Updated: Aug 26, 2022
Last week I was interviewed on the ASHA Voices podcast alongside Rachel Dorsey, an autistic SLP. Here is the question we were addressing:
How can we build positive images of our autistic children and clients, and help autistic children develop a positive self-concept? It’s not an easy question. But in a world where a large percentage of autistic people attempt suicide, this conversation is a matter of life and death.
Let's first talk about something everyone has an opinion on: Person-first vs identity-first language.
Person-first language was drilled into my head in graduate school. Person-first language is a philosophy that a person is first and foremost, a person. They are not defined by their “disability” (but we should say “difference”). Saying “person with autism” would be an example of person-first language. This compares to identity-first language, in which we would say this is an “autistic person.”
In the past, I made the argument that it was better to use person-first language when communicating with parents who had children with a recent diagnosis. Why? Many parents I meet at this state are still processing or haven’t accepted the diagnosis yet. I felt that person-first language helped a parent to remember that their child was first and foremost that, a child.
But after some extremely enlightening conversations with autistic adults, and reading recent research, I finally understood the significance of identity-first language and why it should be embraced by therapists.
Identity-first language embraces that autistic is an identity that one should take pride in, and a valuable piece of this person that should not be overlooked. And most importantly, the autistic community is begging us to use identity-first language. So why aren't we listening?
“Autism isn’t a tragedy,” Rachel said when we were recording the podcast. And she put a spin on a quote by Barry Prizant. She said, “Being autistic is just another way of being human."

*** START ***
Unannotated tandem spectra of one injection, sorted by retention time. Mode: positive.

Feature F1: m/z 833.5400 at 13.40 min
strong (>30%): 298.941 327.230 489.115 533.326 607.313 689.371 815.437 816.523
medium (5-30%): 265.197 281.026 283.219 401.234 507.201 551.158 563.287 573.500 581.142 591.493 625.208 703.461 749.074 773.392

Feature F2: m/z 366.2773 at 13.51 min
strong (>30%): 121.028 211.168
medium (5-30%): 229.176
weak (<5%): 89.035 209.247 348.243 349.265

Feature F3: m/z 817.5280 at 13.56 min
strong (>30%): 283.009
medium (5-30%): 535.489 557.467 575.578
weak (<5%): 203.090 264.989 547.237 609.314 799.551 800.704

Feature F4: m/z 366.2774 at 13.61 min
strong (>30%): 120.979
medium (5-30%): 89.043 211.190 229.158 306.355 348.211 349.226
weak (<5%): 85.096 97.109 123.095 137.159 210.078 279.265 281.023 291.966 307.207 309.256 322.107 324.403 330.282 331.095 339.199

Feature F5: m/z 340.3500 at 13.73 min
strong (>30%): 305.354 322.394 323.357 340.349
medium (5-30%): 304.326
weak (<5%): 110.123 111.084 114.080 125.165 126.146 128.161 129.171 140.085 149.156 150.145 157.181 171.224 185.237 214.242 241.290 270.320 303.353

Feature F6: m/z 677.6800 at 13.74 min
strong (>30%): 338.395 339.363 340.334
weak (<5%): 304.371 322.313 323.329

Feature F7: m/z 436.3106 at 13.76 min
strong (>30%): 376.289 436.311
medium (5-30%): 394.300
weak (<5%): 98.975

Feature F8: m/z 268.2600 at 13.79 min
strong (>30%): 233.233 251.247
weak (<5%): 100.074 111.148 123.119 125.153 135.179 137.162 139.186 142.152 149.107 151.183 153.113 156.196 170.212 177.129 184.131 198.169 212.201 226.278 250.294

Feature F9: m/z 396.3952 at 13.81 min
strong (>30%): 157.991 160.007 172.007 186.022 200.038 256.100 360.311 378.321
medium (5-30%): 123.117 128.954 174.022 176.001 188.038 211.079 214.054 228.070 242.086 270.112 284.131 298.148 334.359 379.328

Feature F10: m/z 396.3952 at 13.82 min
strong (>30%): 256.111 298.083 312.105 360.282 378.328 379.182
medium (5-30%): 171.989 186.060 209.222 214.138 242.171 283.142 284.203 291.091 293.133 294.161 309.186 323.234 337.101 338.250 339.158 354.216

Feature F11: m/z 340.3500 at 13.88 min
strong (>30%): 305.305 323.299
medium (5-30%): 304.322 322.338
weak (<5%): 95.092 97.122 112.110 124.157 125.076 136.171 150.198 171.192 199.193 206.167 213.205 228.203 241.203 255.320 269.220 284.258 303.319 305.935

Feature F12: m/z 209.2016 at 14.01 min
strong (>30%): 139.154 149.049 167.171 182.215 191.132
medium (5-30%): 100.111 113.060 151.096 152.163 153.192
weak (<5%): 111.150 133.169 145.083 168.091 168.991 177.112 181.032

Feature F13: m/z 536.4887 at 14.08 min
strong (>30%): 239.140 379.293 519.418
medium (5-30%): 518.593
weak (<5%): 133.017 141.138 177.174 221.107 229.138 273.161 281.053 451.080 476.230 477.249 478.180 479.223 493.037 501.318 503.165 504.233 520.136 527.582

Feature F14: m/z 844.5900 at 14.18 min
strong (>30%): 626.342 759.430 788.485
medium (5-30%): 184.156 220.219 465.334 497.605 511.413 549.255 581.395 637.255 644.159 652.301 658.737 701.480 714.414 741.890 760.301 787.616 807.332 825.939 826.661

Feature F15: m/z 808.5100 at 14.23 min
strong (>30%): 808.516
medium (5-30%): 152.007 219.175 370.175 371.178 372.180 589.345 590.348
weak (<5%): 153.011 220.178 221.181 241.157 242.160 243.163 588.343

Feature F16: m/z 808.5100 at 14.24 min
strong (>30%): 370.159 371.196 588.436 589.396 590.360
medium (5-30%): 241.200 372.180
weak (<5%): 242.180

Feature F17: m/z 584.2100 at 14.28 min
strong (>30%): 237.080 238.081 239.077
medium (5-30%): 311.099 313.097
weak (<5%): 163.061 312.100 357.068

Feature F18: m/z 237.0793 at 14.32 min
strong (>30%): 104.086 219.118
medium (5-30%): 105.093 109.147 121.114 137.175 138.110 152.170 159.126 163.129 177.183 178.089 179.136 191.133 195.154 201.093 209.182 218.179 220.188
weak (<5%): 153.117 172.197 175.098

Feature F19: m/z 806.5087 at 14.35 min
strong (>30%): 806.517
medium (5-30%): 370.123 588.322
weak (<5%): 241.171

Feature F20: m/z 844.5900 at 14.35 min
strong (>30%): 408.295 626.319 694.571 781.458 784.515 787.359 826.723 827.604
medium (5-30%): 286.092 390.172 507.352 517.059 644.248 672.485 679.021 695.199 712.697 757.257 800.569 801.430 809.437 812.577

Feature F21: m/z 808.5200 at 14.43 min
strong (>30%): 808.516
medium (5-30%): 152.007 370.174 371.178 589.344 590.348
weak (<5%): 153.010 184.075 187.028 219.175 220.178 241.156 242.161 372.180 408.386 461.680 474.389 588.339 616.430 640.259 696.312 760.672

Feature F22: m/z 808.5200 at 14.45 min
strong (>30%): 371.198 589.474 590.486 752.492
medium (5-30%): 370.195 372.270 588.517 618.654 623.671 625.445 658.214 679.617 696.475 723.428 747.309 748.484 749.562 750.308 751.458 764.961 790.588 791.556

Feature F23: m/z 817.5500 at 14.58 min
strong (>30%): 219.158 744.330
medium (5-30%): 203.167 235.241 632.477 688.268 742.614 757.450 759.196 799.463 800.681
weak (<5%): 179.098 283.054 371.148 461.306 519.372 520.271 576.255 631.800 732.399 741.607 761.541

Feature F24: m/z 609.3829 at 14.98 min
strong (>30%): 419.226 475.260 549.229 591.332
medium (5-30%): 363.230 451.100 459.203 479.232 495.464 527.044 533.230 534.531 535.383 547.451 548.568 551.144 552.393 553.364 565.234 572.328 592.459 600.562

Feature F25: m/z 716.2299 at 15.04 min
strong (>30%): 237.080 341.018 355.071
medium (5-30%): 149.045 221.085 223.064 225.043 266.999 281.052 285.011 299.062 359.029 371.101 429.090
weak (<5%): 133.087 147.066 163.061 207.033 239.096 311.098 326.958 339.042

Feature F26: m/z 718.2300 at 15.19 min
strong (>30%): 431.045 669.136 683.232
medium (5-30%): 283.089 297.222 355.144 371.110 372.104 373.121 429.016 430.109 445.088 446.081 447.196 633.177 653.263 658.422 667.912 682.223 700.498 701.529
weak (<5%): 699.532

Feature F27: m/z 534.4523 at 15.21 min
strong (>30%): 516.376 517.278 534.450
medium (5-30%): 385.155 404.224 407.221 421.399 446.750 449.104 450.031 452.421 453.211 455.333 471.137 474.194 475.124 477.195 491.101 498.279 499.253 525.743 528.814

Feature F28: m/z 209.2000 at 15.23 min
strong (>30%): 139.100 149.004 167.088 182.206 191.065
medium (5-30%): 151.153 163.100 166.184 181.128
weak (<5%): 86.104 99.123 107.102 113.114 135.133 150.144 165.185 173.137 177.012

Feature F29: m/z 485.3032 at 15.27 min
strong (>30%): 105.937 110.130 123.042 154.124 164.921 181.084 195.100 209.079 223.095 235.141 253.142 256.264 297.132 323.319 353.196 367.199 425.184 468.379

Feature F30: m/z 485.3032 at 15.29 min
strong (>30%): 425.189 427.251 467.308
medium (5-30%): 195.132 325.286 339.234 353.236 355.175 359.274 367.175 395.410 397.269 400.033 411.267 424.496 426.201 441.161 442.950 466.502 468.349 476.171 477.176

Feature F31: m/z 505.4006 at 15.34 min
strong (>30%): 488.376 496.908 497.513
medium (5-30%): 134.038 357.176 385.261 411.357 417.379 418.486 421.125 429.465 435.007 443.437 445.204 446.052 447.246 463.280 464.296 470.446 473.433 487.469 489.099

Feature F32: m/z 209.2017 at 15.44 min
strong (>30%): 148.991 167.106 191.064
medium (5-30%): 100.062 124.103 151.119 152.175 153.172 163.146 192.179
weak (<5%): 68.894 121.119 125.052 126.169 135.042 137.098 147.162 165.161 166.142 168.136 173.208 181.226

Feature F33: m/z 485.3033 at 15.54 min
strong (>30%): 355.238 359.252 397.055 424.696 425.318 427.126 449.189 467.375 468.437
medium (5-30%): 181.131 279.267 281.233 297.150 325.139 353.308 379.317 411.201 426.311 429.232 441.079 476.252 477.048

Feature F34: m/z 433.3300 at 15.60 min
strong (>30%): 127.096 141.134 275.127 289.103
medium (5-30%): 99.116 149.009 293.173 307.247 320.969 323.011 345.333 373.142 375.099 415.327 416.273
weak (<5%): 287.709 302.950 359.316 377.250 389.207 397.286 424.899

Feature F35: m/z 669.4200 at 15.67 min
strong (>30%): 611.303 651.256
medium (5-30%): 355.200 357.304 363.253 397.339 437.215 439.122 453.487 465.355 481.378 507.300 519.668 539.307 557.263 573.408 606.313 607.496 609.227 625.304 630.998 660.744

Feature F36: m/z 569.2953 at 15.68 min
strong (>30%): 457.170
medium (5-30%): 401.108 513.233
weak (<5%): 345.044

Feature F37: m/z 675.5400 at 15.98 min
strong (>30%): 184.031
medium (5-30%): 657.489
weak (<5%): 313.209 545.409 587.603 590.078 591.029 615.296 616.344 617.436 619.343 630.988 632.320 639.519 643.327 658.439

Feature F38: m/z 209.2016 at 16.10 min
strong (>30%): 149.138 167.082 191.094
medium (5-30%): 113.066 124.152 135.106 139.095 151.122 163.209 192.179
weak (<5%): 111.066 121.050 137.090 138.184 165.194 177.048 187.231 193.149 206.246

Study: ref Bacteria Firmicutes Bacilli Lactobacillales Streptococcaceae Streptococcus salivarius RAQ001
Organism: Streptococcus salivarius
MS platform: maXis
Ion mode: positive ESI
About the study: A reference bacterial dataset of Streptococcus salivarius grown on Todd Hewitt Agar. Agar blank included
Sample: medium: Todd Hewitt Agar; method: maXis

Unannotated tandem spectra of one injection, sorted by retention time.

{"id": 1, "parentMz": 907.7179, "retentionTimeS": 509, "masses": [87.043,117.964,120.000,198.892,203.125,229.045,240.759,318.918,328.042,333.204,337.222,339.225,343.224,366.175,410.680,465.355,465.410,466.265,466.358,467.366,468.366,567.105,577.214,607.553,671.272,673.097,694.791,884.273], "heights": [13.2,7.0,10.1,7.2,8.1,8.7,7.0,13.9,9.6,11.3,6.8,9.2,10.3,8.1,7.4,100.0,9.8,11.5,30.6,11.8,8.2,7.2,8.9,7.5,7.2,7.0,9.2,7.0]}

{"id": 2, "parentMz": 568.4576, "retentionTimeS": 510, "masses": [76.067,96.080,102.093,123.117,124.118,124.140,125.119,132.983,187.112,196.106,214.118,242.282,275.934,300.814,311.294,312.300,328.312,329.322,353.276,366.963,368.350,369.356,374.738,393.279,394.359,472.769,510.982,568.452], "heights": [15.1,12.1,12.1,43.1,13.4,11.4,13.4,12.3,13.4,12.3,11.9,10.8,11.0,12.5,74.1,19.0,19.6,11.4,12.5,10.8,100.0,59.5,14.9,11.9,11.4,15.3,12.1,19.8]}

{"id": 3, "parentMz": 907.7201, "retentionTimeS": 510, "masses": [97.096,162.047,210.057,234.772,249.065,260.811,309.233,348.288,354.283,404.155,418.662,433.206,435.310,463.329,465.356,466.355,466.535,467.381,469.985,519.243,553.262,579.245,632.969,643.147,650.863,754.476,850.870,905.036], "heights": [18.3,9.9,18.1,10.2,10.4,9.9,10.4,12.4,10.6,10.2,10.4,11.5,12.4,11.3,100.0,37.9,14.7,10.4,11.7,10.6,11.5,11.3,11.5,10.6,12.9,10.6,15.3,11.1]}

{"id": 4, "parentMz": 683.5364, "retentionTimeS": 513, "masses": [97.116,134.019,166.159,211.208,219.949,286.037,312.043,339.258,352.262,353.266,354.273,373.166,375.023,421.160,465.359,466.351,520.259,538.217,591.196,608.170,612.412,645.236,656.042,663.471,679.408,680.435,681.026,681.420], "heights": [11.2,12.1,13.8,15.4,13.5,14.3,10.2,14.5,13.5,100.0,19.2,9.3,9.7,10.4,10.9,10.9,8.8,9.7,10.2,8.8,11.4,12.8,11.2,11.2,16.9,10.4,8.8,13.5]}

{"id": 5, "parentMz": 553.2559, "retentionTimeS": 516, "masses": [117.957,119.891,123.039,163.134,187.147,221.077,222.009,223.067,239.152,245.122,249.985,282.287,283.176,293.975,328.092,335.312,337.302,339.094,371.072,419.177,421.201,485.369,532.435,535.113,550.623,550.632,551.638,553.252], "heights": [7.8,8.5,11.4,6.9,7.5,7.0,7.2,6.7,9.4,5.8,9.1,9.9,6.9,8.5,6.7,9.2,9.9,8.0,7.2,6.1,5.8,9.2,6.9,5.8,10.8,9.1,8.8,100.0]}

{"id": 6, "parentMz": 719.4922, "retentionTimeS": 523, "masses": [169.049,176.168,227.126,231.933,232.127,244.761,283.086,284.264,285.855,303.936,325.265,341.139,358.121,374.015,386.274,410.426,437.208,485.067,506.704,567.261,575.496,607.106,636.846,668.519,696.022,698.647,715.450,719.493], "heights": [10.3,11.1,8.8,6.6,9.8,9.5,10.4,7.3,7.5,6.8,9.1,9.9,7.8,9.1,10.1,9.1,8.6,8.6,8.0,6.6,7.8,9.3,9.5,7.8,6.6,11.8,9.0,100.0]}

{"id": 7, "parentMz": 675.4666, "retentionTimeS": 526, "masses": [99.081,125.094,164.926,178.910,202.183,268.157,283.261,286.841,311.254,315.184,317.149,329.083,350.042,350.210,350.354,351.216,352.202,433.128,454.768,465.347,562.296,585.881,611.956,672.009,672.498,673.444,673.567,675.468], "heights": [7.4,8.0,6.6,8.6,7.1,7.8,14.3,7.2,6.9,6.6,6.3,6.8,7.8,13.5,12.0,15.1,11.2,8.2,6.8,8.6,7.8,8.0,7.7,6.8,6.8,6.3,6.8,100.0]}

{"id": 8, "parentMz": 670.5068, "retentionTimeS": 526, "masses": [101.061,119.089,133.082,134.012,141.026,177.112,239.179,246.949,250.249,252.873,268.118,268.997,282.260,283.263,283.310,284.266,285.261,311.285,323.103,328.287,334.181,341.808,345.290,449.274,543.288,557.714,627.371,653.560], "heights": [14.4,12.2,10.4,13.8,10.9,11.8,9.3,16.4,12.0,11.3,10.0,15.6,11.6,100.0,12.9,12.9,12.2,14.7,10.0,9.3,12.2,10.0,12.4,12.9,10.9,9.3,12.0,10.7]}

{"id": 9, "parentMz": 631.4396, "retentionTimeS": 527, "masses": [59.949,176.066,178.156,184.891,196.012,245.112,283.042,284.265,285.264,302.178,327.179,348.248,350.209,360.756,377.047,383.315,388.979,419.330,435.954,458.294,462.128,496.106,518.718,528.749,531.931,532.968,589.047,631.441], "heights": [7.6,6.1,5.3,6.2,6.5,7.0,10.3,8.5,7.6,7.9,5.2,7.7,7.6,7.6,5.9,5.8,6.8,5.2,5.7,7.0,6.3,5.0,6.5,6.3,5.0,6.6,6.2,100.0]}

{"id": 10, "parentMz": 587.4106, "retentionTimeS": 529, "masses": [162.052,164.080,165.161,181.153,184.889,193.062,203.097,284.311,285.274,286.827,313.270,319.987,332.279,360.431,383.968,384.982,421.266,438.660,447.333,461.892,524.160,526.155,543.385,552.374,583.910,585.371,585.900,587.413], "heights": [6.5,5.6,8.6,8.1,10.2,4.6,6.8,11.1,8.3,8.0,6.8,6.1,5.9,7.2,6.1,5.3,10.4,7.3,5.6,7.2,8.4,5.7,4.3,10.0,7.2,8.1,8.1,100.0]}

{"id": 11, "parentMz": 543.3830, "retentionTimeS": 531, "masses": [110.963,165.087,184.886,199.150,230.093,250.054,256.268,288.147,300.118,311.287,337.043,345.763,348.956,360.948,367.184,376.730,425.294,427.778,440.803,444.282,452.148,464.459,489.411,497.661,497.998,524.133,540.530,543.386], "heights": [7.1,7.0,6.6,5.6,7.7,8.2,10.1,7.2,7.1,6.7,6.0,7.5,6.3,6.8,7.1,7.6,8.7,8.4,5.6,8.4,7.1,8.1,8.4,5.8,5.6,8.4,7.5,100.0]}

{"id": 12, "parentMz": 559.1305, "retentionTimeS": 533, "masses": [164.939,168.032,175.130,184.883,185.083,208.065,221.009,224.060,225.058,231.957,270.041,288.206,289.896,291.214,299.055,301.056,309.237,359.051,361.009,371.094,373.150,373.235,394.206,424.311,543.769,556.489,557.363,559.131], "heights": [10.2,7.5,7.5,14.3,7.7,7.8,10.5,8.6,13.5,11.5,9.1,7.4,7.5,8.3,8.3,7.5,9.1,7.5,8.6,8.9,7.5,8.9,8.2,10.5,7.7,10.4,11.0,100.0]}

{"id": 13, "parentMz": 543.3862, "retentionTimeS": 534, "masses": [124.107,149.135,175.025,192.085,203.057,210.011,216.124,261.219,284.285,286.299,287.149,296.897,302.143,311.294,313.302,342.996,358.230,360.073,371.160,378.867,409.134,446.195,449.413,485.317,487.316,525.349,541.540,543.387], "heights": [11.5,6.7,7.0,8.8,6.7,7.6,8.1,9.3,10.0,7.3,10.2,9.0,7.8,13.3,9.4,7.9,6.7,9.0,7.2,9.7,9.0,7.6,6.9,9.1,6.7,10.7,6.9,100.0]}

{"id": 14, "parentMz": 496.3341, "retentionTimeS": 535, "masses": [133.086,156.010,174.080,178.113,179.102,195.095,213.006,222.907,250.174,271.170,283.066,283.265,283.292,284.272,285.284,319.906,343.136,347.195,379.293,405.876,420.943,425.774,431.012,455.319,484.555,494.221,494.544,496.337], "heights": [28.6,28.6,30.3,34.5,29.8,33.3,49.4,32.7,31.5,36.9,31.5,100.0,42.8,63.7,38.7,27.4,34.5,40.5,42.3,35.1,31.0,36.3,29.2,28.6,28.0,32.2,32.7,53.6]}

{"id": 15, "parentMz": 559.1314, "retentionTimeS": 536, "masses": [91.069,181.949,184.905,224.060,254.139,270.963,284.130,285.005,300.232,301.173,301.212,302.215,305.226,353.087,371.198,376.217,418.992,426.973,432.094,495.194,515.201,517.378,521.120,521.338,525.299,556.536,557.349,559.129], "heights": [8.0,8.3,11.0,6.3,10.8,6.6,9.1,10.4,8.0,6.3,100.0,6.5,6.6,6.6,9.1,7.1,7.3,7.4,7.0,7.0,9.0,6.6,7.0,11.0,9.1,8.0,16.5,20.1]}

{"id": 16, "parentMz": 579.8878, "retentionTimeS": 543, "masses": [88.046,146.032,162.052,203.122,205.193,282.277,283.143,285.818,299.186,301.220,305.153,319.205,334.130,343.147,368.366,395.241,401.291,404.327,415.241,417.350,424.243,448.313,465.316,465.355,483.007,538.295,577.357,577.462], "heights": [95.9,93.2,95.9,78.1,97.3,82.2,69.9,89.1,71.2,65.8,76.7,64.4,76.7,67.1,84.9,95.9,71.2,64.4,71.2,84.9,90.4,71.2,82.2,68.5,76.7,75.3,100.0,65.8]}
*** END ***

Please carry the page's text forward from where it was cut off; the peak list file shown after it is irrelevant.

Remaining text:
What we need to realize is, we have the power in this situation. We have the ability to change the way people perceive autistic children. And what happens when we talk about autism like it is a tragedy, focusing only on the child’s challenges? People may feel that autism is a tragedy. People may succumb to societal pressure and try to change who their child is, because the child isn’t fitting in with the world’s view of what is “normal.” And eventually, autistic children will grow up to feel like they’re not good enough...they won’t feel loved for who they are.
So here’s a question that is very relevant to us.
Why should we embrace identity-first language? Specifically, us... therapists and parents?
If we use identity-first language when talking about our kids, we can help others build positive images of our clients and children, encourage them to accept the child for who they are, and foster positive self-concept in autistic children.
Our language matters. If we can help people to embrace a child’s identity, and love them and support them in every way, wouldn’t we want to do that?
Rachel is incredible and I can’t wait for the parent and SLP community to hear what she has to say. For now, check out her blog here.
Jessie Ginsburg, M.S., CCC-SLP is a Sensory Integration trained speech-language pathologist, the CEO of Pediatric Therapy Playhouse, and the creator of ASD from the Inside Out.